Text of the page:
(Venice crowded streets)
(Venice crowded canals)
Crowding the most famous cities in the world is not a way to travel. This is not smart traveling using the brain, this is some game travel agencies and tour operators want to play to the detriment of the historical Italian cities.

People of the world only move from country to country as fast as they can, vacation time is short and want to see as much as they can, so they can say to have been there. However, when they return to their home base, don’t even know what they have seen and where that thing was.  This is not traveling, this is moving a heard of people like cows.
Traveling is a different thing all together, is experiencing how people live and what they do in their daily routine. Traveling is about learning history and discovering what tickles the locals, what they eat and what excites them, what the nation produces and how is produced. Traveling is also helping a farmer and learn some agriculture technique, then plant something from that country in your own backyard. Traveling is learning a language on the spot or improving the knowledge speaking with the locals. Traveling is experiencing a theatre representation, or do some different culture activity that generally one wouldn’t do at home.

Do these travelers in flip-flops, short pants and stupid t-shirts know how a Ferrari is produced and where the factory is? Do they ever go to a fashion show, visit a fashion industry, or fashion school and hold a piece of fantastic fabric in their hands? Do they know the difference between a “culatello” and a “prosciutto”?
Do they know that a prosciutto made from the left leg of the pig is better  and tastier than the prosciutto made from the right leg? Do they know what is a Parmigiano made from the red cow, or what is a “chianina steak”? Do these travelers know how balsamic vinegar is made and do they know how to taste olive oil, balsamic vinegar or wines? Three different ingredients for Italian food, three different ways to taste them. Do these travelers know that gnocchi and gnocco fritto are two different things?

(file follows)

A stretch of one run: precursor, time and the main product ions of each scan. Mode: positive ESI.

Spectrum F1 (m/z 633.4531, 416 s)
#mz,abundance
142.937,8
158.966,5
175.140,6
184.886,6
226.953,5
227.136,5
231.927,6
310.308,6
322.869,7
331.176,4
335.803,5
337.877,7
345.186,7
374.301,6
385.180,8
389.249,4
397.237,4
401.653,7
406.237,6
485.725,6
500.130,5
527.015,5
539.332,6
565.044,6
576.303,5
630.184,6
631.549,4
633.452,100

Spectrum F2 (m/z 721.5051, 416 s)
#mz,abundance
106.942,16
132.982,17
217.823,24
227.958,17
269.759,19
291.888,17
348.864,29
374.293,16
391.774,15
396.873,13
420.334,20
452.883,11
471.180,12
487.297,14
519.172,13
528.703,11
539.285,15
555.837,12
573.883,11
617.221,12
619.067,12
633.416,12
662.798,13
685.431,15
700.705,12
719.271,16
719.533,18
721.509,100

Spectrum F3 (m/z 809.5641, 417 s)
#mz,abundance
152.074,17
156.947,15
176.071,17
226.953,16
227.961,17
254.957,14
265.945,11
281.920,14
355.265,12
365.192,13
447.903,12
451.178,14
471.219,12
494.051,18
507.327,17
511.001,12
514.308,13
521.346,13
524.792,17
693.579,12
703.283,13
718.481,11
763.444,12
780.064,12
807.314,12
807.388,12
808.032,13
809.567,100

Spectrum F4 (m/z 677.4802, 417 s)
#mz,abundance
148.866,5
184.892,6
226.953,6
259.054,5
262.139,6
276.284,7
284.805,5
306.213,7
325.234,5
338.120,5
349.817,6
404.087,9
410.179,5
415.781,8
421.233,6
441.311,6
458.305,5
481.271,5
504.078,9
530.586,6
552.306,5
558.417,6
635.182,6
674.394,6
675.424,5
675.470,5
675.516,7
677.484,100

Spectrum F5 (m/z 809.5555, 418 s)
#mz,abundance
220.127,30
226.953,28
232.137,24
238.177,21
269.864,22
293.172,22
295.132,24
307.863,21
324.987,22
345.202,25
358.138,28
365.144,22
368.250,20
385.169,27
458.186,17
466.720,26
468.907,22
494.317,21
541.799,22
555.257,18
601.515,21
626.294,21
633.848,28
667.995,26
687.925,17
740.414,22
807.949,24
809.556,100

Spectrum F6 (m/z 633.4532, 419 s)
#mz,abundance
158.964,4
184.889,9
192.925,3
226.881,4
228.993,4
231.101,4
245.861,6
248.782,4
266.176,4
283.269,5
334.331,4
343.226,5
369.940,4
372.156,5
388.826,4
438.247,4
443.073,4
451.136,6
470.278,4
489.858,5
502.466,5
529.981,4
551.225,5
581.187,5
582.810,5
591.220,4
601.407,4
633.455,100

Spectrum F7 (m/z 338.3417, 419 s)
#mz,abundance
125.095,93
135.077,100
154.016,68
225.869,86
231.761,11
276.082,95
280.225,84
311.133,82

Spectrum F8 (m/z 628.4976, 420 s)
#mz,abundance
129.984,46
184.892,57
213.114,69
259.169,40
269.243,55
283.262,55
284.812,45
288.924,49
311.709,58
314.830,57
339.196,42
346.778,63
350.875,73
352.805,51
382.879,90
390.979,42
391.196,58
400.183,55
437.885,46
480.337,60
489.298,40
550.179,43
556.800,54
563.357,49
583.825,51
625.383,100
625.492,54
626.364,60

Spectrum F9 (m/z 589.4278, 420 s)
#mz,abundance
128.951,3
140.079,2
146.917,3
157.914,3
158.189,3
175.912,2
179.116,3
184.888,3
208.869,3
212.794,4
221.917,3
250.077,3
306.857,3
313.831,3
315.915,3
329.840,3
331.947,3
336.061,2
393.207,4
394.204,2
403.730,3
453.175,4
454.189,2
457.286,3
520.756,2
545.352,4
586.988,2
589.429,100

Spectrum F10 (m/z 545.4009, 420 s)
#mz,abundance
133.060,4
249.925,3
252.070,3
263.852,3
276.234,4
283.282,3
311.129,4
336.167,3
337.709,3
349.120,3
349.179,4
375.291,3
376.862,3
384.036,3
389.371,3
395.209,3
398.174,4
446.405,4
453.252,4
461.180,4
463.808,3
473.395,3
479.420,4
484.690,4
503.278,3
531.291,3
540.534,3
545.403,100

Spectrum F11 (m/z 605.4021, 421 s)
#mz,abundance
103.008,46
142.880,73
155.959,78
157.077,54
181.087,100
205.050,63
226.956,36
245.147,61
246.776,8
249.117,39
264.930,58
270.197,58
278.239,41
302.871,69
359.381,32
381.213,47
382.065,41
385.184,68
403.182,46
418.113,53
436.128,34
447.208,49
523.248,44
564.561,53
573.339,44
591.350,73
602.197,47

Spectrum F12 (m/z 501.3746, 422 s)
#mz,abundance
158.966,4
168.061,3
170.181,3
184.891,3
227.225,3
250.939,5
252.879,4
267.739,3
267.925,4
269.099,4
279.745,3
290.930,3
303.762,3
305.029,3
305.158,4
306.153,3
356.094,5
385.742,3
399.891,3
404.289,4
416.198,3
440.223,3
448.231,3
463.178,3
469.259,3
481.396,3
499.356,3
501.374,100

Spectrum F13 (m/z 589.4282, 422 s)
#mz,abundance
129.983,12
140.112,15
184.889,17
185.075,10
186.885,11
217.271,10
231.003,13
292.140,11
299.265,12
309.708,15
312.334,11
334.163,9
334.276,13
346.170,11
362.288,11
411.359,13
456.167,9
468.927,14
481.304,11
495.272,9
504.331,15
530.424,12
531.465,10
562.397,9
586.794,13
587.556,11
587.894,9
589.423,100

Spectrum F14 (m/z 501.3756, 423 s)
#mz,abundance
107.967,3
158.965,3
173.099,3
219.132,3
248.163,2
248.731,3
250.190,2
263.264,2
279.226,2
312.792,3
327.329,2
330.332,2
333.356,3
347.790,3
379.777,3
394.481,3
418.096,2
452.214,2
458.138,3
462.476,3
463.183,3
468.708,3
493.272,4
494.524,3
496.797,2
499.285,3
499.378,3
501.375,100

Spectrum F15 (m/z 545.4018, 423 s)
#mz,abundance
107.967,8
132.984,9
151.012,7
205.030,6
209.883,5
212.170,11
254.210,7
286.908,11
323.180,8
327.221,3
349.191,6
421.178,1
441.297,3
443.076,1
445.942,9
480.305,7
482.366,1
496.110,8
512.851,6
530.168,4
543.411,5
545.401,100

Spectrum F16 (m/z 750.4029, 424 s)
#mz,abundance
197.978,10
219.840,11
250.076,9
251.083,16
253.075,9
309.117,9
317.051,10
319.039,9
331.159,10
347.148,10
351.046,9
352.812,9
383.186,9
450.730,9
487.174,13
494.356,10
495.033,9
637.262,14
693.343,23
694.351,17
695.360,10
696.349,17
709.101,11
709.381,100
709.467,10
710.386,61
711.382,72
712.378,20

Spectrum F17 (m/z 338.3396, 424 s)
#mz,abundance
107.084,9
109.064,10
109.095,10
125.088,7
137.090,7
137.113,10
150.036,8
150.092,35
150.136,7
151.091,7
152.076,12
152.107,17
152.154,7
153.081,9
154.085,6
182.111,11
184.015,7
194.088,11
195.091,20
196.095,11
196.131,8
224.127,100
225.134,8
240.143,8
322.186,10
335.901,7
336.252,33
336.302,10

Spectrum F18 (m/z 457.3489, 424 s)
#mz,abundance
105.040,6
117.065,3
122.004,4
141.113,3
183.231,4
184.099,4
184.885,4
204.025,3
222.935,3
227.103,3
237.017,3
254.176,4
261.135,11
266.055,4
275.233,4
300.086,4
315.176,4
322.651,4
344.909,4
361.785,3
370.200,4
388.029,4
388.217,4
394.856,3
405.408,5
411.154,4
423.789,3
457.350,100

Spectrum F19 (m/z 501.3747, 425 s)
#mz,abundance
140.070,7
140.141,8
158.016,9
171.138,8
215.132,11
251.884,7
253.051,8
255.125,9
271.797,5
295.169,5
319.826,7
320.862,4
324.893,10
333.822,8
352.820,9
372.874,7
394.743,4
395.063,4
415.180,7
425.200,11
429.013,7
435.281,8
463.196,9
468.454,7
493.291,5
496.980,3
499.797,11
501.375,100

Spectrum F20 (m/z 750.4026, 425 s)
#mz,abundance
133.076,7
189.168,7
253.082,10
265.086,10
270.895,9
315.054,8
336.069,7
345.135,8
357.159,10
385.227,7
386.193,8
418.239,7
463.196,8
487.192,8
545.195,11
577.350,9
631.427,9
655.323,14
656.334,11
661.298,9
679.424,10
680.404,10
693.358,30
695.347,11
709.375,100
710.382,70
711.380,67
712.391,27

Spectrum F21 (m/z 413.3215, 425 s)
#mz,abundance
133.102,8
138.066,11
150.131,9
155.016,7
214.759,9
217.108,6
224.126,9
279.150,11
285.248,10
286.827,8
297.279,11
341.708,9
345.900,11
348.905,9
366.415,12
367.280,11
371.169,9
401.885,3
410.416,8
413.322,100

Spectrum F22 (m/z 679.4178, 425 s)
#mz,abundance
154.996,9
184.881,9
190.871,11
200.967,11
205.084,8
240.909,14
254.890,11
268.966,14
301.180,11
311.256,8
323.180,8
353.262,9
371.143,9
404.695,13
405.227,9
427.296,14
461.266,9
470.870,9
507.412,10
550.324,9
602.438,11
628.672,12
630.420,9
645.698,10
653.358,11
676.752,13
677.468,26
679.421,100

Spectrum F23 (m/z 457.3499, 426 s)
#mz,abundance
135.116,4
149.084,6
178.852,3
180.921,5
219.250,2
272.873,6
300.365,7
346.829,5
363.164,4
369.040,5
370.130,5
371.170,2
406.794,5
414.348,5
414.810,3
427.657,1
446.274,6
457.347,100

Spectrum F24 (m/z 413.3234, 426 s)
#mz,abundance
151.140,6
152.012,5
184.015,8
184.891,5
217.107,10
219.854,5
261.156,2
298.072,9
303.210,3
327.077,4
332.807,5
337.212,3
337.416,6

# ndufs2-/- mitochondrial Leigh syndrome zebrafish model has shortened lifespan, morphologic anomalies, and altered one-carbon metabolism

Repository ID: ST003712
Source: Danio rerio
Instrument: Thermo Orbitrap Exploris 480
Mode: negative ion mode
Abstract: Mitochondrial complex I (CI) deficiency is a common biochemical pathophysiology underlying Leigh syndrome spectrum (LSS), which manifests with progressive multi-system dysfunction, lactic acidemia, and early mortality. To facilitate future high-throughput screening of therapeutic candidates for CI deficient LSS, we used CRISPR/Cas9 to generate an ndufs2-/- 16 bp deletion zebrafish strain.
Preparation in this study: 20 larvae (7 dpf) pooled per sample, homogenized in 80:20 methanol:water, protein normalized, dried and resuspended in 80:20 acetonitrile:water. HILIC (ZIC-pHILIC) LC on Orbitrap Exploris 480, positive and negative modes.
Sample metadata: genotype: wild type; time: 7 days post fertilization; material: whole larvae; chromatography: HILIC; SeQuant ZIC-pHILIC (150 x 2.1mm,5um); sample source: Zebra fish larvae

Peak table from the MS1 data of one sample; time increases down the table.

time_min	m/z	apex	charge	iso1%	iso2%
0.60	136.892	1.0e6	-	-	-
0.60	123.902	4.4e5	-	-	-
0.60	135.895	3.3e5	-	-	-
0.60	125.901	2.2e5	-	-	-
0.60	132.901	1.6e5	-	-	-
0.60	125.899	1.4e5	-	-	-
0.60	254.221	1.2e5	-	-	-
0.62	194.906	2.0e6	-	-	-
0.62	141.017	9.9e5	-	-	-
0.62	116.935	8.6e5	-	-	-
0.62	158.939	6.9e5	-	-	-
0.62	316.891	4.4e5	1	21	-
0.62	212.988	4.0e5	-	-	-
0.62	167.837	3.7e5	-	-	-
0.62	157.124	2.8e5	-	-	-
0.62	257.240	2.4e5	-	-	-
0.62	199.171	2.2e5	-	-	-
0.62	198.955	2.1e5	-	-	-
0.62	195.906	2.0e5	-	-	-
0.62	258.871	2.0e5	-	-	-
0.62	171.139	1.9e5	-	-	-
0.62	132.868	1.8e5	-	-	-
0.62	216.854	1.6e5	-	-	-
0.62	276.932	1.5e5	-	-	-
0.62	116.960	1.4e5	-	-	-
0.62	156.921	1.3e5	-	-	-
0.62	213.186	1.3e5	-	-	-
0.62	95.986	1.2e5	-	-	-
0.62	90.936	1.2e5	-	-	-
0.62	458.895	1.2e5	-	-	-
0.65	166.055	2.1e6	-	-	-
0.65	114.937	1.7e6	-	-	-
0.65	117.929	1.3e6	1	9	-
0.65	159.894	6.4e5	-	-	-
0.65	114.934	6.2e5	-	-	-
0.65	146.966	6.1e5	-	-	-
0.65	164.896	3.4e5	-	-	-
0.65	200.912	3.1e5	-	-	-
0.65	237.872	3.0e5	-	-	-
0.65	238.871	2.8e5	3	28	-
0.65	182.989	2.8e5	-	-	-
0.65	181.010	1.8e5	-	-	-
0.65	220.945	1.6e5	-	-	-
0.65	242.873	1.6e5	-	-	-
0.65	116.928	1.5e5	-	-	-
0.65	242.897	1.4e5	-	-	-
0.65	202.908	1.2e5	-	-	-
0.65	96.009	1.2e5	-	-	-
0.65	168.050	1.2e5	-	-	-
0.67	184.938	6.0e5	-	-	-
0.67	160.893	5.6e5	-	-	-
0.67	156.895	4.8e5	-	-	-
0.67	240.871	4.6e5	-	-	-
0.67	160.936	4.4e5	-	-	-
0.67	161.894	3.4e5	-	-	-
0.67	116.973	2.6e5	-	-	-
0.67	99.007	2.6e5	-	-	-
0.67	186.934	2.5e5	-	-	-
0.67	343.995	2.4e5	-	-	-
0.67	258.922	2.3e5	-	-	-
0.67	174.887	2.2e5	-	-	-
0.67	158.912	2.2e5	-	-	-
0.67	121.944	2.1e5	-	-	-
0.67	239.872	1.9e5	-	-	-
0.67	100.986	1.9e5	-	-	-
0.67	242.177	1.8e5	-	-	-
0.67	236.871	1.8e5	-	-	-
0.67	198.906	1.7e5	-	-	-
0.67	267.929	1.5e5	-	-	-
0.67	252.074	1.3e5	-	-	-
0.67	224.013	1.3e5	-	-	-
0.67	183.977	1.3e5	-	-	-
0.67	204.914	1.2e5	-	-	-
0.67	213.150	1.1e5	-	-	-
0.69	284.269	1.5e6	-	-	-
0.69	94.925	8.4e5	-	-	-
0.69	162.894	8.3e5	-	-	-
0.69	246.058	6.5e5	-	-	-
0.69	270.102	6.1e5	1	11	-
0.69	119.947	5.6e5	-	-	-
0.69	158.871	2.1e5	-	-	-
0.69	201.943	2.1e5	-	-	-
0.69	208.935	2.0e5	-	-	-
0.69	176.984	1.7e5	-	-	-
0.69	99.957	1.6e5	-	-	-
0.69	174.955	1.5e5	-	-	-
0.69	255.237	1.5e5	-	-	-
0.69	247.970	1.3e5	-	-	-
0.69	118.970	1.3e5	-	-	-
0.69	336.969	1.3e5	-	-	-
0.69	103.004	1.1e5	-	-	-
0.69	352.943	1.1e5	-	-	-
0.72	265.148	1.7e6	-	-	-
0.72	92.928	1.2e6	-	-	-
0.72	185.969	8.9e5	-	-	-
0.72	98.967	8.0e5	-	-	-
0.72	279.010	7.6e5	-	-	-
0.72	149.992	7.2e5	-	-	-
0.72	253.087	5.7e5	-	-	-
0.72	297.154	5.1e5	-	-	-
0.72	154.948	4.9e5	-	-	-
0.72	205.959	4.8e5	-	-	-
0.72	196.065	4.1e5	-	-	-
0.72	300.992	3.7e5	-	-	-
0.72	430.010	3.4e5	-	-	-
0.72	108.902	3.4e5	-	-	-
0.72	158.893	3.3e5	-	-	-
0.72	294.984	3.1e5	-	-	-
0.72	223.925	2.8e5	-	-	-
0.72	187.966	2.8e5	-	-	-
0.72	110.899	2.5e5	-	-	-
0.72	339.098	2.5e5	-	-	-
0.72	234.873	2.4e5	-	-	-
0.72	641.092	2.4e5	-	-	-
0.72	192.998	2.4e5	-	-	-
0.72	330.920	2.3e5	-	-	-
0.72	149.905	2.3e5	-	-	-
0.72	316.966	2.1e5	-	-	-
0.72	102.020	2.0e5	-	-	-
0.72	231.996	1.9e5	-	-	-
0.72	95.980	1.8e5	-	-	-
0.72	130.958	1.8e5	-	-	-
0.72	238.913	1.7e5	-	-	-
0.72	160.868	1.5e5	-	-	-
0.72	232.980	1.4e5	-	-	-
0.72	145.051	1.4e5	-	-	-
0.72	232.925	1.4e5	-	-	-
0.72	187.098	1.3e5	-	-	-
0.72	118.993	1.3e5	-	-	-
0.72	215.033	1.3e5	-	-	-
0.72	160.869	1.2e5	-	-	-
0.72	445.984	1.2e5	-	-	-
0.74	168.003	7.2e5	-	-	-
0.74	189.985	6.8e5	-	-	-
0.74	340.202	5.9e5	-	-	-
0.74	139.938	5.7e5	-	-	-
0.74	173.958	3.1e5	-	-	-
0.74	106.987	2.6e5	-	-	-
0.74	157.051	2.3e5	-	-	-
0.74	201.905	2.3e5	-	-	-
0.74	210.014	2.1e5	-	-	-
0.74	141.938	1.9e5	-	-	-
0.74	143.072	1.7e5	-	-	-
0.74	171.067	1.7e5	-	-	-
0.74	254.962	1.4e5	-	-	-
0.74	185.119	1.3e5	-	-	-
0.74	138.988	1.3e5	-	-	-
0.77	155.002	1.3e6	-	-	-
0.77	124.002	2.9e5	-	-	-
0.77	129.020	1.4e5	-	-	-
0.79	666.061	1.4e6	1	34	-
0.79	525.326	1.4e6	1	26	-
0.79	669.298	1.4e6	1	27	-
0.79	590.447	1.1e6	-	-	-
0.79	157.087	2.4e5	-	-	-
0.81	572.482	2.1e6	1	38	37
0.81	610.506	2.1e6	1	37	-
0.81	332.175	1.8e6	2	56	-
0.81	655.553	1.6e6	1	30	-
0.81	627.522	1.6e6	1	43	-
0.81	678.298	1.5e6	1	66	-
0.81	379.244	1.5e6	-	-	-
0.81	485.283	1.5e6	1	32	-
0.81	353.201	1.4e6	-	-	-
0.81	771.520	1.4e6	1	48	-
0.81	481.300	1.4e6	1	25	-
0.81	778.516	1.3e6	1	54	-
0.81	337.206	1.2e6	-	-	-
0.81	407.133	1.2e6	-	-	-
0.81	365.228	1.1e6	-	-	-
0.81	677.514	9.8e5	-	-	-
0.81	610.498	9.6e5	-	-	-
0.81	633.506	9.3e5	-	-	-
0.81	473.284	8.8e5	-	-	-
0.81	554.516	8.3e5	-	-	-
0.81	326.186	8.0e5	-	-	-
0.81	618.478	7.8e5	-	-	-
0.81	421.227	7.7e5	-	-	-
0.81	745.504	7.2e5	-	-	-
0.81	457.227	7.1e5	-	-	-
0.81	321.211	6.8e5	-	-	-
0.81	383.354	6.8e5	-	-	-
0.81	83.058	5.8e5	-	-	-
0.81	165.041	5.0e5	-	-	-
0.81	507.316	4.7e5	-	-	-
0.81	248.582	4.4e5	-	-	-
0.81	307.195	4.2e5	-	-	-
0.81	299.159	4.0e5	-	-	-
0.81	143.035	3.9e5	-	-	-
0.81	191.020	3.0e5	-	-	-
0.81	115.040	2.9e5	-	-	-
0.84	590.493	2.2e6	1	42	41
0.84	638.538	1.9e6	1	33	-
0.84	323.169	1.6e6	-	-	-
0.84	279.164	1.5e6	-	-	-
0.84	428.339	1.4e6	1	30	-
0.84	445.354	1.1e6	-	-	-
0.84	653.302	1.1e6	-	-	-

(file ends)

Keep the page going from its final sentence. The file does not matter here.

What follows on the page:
Would they know how to play soccer with beer caps, if they saw kids playing in the streets? Do they know that in San Gregorio Armeno is Christmas every day and can buy Christmas art made by skilled local artists to take home? Do they ever know that chocolate made with a filling of Parmigiano and balsamic vinegar is an explosion of taste buds and an experience they would never forget? How about picking some white berries, which I am sure they have never seen before?

Flocking only to  the most popular cities is not the way to go.  If travelers would take a detour and  go visit some of the places where Italians make products, they would love the experience of traveling so much better and they wouldn’t face any crowd at all.
It has been said “Travel is the only thing you buy that makes you richer” and
“The real voyage of discovery consists not in seeking new landscapes, but having new eyes.”

I don’t go where the mass go, I totally dislike crowded places and bad services.
I find my way outside the beaten path and I take smart travelers with me, those people who can live it up, learn new ways, new things, have fun discovering and become better people. There is so much to see in the world, why go where everybody goes? Go to Italy, select one not publicized area and discover all there is to know in that area.  Vacation time is precious, don’t waste it with bad food, irritable people, long lines, high prices and tourist traps. Ciao,
Valentina
https://valentinaexpressions.com/trips-to-puglia-2/  

Copyright © 2018 Valentina Cirasola, All Rights Reserved

As a writer and cultural promoter of Puglia, her native land, Valentina’s intention is to let readers feel and experience a new ”wheel of emotions”. She wants to encourage them to visit areas of Italy not beaten by massive tourism. Through stories of local customs, art, architecture, fashion, food-wines, shopping, she wants them to create their special adventures and live it up in Puglia!